Recruiting is changing in this new era
It’s no secret that technology has changed how employers identify, find, and recruit new talent, but what exactly does this mean for the traditional cycle of hiring? Miranda Nash, President of Jobscience notes that the “advent of technological solutions has made the process faster, less expensive and more efficient for both parties. However, as with any evolution, it isn’t without some new obstacles that have developed as a result.”
Nash adds, “The good news is that making small adjustments to adapt to the new Digital Age of Recruiting is fairly easy for both candidates and recruiters.”
In her own words below, Nash outlines the five ways the digital age has impacted recruiting and how job seekers and employers must adjust to “evolve in stride”:
- Transparency – Social media is changing the dynamic between recruiters and job seekers. Over 35% of employers use social networks to screen candidates, reviewing applicants profiles to learn more about how they present themselves, their interests and whether they’d be a good fit for the company culture. Of those, roughly one-third report finding content that made them not hire the candidate, but an almost equal number say they’ve found something positive that prompted them to offer the job. At the same, time, candidates are also using social media to research prospective employers, following their corporate posts on sites like LinkedIn or Facebook or searching for hashtags and other keywords to see what other employees have to say about working there. The new transparency means that both sides must adapt, and work hard to put their best face forward at all times to make a good first impression.
- Interviewing – Video screening has changed the interviewing dynamic, tearing down geographic barriers to opportunities for both job seekers and recruiters. Using Skype or FaceTime to conduct interviews saves significant time and cost, and it allows job seekers to interview for positions without having to take time off from work, which could cause friction with their current employer.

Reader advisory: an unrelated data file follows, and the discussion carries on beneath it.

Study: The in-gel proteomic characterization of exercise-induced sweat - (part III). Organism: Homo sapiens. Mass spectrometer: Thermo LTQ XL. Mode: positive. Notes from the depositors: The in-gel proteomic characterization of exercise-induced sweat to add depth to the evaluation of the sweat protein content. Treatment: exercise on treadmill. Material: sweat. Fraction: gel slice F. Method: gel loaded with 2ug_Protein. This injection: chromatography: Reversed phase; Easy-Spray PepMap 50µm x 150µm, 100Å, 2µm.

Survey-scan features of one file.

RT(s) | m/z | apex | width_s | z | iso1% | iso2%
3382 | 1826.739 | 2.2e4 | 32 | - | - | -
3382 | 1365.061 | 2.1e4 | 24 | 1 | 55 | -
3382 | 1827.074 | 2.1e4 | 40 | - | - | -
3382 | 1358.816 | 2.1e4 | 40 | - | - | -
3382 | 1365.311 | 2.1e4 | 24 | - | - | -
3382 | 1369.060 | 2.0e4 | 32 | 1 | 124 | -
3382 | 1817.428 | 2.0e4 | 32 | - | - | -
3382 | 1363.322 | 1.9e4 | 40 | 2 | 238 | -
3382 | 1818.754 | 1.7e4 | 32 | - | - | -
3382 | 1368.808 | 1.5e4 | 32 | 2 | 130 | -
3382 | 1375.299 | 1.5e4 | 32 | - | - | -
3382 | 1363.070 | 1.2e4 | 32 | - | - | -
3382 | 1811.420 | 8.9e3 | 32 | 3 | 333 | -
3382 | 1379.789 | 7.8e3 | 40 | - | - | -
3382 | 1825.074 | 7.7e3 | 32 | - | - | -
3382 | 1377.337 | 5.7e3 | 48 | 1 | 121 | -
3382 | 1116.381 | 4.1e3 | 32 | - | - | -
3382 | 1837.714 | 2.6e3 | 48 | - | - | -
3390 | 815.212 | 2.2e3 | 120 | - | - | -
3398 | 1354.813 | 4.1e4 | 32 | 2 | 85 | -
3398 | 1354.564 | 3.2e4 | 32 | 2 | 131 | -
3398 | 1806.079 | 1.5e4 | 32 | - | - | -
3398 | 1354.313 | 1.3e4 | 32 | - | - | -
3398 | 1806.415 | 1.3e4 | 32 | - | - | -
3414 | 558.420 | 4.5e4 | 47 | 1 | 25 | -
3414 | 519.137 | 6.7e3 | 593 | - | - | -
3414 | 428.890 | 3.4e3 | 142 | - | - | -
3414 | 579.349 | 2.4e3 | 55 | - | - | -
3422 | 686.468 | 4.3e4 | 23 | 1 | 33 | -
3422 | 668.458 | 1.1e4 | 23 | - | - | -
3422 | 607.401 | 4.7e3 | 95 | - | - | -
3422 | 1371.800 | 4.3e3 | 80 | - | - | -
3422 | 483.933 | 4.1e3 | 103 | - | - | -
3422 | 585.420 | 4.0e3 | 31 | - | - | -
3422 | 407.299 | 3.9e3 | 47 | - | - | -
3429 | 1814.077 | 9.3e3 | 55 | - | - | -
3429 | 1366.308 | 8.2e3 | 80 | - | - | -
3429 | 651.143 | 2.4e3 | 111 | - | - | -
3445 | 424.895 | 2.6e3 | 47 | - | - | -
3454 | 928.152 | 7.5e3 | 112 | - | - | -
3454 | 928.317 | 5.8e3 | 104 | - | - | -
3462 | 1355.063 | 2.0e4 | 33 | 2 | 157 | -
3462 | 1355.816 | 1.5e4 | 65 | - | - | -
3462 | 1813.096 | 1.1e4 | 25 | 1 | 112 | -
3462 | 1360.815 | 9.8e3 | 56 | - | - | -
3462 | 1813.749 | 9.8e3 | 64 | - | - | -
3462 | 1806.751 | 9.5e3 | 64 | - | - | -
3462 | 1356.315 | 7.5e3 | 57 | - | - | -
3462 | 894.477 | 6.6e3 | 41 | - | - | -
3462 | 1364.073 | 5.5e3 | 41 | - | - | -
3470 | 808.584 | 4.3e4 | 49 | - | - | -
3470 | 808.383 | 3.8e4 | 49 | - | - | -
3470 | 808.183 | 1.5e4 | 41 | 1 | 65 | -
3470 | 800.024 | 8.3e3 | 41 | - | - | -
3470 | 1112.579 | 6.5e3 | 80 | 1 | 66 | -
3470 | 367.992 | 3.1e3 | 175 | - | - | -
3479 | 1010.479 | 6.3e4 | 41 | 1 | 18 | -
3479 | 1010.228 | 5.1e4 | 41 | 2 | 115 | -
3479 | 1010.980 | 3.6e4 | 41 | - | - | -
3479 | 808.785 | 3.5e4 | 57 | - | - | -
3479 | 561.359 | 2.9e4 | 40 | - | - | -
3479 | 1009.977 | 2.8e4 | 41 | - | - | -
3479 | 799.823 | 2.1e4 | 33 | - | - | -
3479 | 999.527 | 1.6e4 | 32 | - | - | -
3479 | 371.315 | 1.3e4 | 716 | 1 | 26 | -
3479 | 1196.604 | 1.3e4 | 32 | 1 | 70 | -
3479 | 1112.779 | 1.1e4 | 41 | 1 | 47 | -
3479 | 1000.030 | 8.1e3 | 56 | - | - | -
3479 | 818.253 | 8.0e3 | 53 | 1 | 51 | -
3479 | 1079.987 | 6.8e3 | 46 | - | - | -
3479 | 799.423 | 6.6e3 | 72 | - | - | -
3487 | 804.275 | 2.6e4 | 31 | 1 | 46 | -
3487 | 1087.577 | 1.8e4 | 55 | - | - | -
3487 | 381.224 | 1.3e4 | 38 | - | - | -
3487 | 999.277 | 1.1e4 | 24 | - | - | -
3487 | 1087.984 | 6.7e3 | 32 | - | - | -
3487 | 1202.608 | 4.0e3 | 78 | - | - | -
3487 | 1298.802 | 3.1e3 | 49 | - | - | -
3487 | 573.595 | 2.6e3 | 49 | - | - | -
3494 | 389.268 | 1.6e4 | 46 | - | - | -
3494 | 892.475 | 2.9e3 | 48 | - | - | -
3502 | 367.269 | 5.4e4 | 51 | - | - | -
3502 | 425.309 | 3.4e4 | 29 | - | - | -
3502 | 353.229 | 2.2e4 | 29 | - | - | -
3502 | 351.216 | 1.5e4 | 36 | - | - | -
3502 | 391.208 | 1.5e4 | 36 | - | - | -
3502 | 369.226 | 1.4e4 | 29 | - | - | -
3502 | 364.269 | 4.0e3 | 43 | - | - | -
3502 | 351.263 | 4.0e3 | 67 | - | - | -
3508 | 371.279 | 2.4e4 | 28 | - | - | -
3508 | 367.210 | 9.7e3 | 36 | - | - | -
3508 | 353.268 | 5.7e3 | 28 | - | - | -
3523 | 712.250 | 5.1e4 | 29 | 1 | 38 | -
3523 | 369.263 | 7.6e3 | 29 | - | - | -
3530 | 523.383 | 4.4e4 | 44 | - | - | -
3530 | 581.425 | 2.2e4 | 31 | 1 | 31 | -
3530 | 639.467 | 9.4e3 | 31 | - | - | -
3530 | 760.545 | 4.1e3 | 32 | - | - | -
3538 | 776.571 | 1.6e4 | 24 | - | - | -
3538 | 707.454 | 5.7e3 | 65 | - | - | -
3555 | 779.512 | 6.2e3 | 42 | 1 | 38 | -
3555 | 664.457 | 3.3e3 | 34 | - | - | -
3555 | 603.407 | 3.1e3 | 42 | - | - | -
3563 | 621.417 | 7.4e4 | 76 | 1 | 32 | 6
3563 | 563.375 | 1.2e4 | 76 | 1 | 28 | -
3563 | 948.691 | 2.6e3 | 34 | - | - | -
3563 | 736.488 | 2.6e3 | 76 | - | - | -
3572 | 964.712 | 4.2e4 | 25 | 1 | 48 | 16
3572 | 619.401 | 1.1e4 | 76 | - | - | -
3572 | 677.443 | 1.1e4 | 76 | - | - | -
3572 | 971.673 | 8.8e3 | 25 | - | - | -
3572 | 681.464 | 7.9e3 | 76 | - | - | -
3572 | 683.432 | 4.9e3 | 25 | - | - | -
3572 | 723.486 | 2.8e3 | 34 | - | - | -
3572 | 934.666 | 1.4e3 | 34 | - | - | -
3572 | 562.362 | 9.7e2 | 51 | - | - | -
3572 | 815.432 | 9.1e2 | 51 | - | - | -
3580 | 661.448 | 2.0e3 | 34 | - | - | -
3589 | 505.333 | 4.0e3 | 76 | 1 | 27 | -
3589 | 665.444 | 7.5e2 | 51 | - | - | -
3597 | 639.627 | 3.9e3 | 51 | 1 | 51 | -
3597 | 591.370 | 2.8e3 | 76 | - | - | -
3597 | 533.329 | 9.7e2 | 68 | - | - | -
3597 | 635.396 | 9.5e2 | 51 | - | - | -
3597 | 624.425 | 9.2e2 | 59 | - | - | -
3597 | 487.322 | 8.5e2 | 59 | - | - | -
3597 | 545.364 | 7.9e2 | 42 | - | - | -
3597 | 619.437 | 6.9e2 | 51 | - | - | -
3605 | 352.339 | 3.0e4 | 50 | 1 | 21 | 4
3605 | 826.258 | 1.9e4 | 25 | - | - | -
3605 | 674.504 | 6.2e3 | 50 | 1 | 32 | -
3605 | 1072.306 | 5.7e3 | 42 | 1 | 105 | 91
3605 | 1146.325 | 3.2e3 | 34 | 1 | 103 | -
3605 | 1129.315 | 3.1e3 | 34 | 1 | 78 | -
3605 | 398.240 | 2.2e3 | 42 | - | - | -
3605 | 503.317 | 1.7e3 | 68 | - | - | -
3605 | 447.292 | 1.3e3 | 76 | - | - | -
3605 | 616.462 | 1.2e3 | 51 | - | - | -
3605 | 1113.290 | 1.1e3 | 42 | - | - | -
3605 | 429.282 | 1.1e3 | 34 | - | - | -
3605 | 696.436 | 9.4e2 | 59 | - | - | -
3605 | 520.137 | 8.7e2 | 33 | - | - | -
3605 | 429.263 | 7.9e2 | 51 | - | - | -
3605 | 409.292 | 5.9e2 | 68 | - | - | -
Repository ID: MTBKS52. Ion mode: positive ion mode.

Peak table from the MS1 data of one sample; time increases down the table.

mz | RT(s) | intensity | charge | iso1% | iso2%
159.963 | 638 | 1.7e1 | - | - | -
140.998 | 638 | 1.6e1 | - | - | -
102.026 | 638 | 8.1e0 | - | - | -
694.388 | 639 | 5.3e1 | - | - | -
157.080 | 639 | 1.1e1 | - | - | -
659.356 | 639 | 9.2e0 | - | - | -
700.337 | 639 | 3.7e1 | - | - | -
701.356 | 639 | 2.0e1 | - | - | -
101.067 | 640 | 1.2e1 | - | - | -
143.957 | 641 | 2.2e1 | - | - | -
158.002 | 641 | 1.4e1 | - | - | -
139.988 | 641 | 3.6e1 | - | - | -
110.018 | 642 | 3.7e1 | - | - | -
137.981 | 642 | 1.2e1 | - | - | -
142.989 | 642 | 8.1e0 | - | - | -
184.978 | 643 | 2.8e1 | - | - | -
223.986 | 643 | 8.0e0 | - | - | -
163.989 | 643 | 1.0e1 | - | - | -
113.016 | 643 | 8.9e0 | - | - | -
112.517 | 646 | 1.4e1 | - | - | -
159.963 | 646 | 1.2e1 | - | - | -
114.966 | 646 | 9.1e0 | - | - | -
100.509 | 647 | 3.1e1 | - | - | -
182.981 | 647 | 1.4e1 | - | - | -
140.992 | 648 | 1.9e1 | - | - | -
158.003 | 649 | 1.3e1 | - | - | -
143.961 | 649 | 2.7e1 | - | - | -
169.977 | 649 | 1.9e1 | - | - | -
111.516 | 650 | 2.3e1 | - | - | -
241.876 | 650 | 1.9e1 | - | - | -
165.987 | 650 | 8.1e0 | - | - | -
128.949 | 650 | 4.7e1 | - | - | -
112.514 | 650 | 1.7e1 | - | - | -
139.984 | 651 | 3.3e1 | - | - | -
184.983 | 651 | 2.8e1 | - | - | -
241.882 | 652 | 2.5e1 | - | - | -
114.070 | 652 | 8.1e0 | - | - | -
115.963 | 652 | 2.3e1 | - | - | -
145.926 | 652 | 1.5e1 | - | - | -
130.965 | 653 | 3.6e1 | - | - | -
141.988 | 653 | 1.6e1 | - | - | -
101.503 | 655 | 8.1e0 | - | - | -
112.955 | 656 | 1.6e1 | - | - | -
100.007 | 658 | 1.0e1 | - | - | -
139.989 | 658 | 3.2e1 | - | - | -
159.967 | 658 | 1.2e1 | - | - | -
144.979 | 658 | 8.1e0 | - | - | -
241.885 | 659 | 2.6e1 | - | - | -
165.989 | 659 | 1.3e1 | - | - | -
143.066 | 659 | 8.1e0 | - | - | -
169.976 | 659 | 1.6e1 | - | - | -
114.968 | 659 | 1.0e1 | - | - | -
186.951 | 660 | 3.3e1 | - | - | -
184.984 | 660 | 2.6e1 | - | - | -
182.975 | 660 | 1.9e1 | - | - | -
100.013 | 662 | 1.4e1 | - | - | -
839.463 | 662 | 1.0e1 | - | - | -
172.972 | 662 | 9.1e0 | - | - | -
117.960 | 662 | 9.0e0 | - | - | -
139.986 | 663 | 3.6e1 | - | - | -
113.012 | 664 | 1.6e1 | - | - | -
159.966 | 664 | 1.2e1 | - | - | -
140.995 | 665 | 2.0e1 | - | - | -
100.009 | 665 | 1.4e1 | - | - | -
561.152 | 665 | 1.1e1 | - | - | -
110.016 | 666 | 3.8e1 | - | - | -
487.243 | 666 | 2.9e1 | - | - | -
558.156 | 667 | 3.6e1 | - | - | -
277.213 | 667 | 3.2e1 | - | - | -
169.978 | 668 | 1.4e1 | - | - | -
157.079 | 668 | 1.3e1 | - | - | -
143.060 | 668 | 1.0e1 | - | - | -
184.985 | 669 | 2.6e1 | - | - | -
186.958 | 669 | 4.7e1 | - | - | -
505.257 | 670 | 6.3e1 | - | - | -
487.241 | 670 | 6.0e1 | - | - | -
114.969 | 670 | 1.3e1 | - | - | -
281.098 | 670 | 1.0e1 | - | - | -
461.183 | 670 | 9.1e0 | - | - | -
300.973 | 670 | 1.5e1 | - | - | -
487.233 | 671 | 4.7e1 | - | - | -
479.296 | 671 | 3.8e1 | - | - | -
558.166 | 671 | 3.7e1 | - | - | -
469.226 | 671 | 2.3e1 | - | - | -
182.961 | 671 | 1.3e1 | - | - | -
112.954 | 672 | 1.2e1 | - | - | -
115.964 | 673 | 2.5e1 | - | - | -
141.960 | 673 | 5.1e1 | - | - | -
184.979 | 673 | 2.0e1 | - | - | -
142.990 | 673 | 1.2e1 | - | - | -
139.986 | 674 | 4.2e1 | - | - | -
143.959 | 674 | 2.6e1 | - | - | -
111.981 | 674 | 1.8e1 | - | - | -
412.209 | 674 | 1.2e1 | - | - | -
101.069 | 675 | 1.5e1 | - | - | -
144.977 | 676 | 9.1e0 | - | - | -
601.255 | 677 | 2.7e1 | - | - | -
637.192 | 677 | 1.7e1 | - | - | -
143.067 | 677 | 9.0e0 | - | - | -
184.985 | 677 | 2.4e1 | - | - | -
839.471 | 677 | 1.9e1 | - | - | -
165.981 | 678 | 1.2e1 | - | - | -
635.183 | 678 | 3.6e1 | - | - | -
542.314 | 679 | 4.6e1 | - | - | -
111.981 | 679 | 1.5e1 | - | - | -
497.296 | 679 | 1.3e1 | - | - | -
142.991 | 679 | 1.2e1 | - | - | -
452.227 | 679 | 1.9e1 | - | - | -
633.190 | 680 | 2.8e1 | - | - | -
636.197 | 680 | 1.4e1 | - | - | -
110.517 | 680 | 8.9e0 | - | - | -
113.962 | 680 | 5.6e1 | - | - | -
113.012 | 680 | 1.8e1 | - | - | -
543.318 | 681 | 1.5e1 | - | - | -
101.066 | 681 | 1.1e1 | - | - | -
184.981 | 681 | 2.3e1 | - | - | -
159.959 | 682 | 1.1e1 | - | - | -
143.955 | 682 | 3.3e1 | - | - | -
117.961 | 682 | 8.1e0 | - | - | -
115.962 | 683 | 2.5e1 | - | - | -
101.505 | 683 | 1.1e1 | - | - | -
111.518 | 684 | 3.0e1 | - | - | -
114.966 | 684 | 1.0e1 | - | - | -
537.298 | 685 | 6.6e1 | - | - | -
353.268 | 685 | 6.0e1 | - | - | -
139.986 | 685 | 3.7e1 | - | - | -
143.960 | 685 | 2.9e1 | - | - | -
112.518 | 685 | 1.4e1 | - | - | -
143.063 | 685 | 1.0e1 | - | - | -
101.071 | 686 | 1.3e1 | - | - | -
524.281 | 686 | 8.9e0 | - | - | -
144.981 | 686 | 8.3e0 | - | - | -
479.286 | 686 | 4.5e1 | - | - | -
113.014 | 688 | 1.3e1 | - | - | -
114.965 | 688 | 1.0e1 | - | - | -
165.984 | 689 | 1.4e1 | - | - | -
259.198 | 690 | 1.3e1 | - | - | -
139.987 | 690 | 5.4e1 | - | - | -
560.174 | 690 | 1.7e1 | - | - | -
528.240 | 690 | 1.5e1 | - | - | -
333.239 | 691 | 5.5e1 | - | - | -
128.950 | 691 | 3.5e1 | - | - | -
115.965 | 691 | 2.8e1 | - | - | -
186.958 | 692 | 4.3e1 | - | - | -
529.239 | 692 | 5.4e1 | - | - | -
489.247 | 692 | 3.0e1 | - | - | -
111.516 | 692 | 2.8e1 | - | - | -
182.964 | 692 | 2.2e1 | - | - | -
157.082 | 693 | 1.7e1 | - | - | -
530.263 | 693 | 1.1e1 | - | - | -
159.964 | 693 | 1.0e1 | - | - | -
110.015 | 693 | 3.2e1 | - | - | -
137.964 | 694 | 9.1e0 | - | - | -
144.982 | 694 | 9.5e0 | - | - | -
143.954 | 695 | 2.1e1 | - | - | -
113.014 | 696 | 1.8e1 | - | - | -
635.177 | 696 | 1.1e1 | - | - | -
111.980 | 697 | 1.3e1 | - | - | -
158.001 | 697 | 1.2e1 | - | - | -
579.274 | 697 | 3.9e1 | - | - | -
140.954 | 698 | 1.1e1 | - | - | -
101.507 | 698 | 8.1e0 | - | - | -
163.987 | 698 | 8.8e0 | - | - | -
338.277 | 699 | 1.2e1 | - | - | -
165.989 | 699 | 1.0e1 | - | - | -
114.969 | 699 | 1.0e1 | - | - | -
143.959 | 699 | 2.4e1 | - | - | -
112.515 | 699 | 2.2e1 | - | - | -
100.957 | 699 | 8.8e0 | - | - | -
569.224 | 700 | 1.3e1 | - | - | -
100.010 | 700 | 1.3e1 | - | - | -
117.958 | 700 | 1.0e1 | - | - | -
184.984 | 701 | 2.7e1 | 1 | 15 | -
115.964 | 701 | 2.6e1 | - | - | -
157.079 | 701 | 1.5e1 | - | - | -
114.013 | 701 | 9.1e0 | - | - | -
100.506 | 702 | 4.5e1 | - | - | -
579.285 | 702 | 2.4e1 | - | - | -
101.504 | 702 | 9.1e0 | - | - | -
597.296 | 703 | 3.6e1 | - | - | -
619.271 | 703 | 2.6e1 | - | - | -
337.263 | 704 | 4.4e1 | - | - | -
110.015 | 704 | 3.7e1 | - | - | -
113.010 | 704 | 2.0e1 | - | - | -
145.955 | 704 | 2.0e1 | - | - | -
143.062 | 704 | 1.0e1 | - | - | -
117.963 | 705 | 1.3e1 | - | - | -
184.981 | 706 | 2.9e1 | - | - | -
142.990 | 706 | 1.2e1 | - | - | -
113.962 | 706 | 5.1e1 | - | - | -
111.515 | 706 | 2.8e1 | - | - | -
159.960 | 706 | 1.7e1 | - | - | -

- Recruiting as marketing — Just as many sources suggest that candidates should work on developing their “personal brand,” recruiters must also learn to think like marketers, treat candidates like consumers and maintain their corporate brand consistency even in the recruiting and hiring process. A whopping 60% of candidates say they have some pre-disposition toward a prospective employer, most as a customer. Of those, over half say their recruiting experience was positive as a result. On the flip side, 52% of candidates with no prior relationship reported a negative experience. Perception does matter.
- The value prop of staffing agencies has changed — Digital tools have leveled the playing field between in-house recruiters and staffing agencies. But, the skills shortage is giving agencies an opportunity to carve out a new niche. IT and engineering candidates are in high demand and sometimes harder to find, especially passive candidates who may not actively be looking. In-house teams can tap into these boutique-style firms that specialize in certain industries or fields to find these difficult hires.
- Small and big businesses now compete for the same talent — Technology has become the great equalizer, allowing SMBs and startups to access the same affordable tools that once gave enterprise recruiters the big-business advantage in recruiting top talent. Using technology like applicant tracking and recruiting software helps small businesses compete for the best talent, even in a tight market. As a result, even large enterprises have to step up their game to attract employees, who in many cases aren’t basing their decisions solely on the bigger salary. For many candidates, an environment in which they can grow and learn, and where they feel they have a purpose, trumps compensation. Technology now allows any size business to find those right-fit candidates no matter where they are.
“Rather than fearing or shying away from digital recruiting techniques, both candidates and prospective employees should embrace this new reality and these new tools to overcome geographic and budgetary obstacles to gain a competitive edge,” concludes Nash. “While it still comes down to both sides finding the right mutually beneficial match, the digital techniques and tactics now available can help accelerate and refine that process to arrive at the end goal faster and more effectively.”